Planning nutritional goals for integumentary health is very important as related to wound healing, inflammation, and dermatologic disease processes. The primary focus is on protein because this is the important nutrient needed for tissue repair. An important nutritional goal during wound healing is to stay well hydrated. Hydration helps skin maintain its integrity; the loss of skin elasticity caused by dehydration makes the skin more susceptible to infections, thus impeding the healing process (Campbell 2023). In setting nutritional goals that include protein, these food items may be suggested:

  • Salads (tuna, salmon, egg, and grilled chicken salad)
  • Nuts
  • Milk
  • Cottage cheese
  • Tuna and salmon
  • Peanut butter
  • Greek yogurt
  • Whole grains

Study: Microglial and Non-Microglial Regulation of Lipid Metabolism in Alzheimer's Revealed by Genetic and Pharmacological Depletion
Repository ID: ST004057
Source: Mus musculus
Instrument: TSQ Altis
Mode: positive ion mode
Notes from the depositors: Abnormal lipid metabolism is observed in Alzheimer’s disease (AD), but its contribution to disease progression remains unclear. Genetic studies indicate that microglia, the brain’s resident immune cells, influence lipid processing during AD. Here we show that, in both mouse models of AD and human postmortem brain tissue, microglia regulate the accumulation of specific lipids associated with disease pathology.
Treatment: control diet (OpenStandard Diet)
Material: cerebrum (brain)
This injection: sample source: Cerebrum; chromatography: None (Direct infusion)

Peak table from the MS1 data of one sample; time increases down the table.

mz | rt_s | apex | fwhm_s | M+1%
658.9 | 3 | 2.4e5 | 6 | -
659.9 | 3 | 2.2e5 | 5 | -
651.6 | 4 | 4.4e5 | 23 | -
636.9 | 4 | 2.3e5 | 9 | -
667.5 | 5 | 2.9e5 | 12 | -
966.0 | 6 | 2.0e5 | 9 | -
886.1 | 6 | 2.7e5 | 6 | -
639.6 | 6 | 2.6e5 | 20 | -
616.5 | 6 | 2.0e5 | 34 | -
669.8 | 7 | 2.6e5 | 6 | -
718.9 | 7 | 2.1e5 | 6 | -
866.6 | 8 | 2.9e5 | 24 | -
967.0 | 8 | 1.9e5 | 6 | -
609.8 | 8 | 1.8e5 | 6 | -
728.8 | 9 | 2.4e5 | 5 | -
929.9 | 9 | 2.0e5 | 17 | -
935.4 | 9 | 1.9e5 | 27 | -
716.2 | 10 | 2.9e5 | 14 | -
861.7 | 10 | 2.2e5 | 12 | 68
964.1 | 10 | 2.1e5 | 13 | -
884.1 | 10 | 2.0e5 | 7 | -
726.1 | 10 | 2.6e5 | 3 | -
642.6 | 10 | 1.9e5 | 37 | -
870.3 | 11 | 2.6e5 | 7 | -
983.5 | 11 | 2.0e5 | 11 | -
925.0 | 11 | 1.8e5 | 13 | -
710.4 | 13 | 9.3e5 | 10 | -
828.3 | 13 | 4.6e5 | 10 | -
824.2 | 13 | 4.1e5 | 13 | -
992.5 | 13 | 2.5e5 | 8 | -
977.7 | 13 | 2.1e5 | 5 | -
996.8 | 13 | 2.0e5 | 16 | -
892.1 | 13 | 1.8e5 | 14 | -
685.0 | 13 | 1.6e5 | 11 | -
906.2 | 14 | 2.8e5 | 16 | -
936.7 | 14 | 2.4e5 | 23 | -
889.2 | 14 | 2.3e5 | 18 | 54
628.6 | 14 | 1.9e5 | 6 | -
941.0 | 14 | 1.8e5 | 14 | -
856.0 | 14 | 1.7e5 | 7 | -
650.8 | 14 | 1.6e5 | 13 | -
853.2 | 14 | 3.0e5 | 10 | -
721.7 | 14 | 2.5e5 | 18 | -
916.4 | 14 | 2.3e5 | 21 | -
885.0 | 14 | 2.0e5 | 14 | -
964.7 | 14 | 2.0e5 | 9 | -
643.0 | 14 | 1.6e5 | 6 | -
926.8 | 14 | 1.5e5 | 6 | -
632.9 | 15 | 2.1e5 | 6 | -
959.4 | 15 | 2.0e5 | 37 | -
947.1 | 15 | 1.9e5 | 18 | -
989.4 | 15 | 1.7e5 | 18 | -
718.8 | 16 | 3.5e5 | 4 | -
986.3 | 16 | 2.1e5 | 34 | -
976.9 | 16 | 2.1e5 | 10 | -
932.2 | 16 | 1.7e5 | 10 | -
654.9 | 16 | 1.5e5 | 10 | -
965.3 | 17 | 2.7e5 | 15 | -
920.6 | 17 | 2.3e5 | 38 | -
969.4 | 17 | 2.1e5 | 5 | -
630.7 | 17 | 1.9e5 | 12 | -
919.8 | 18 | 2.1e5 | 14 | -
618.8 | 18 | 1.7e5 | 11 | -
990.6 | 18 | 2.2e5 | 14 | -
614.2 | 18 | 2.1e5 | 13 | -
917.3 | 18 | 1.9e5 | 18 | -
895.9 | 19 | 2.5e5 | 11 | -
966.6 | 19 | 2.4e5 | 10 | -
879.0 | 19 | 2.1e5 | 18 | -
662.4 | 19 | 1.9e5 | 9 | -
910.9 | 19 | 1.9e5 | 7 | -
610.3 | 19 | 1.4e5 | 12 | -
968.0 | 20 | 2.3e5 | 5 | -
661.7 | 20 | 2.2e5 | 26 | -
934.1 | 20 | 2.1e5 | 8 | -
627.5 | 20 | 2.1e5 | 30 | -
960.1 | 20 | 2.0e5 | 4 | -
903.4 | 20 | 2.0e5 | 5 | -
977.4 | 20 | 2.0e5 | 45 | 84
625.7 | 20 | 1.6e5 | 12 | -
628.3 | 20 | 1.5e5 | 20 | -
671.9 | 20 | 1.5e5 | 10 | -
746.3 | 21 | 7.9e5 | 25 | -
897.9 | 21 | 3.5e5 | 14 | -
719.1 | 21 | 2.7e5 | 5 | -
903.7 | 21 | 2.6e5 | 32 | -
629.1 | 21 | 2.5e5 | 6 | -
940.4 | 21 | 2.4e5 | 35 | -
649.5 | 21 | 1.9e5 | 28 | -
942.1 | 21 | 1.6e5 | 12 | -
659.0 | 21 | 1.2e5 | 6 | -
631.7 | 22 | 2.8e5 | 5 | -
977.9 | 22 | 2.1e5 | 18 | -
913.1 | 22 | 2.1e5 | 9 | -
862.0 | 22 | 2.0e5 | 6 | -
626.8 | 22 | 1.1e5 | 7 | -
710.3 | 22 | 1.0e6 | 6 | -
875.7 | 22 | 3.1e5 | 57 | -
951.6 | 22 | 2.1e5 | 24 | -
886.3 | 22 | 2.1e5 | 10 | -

• Protein shakes (if food cannot be tolerated)

Identifying Challenges to Nutritional Goals

One big challenge to any nutritional plan is making sure the client can understand and follow the plan. Does the client have financial means to purchase and prepare specific foods? Often, fast foods and non-nutritious foods are more convenient and much less expensive. Is the client able to read nutrition labels? Is there a challenge to finding necessary food items in the area in which the client lives? Does the client have transportation or internet services for ordering food? If the client is unable to follow the plan for any of the reasons listed, the nurse should provide information on assistance programs or make a referral to another agency to assist the client in these matters. Motivation is also often a challenge for any nutritional goal. The client must understand how they will benefit from the diet plan. The nurse should clearly identify potential complications the client ignores nutritional goals.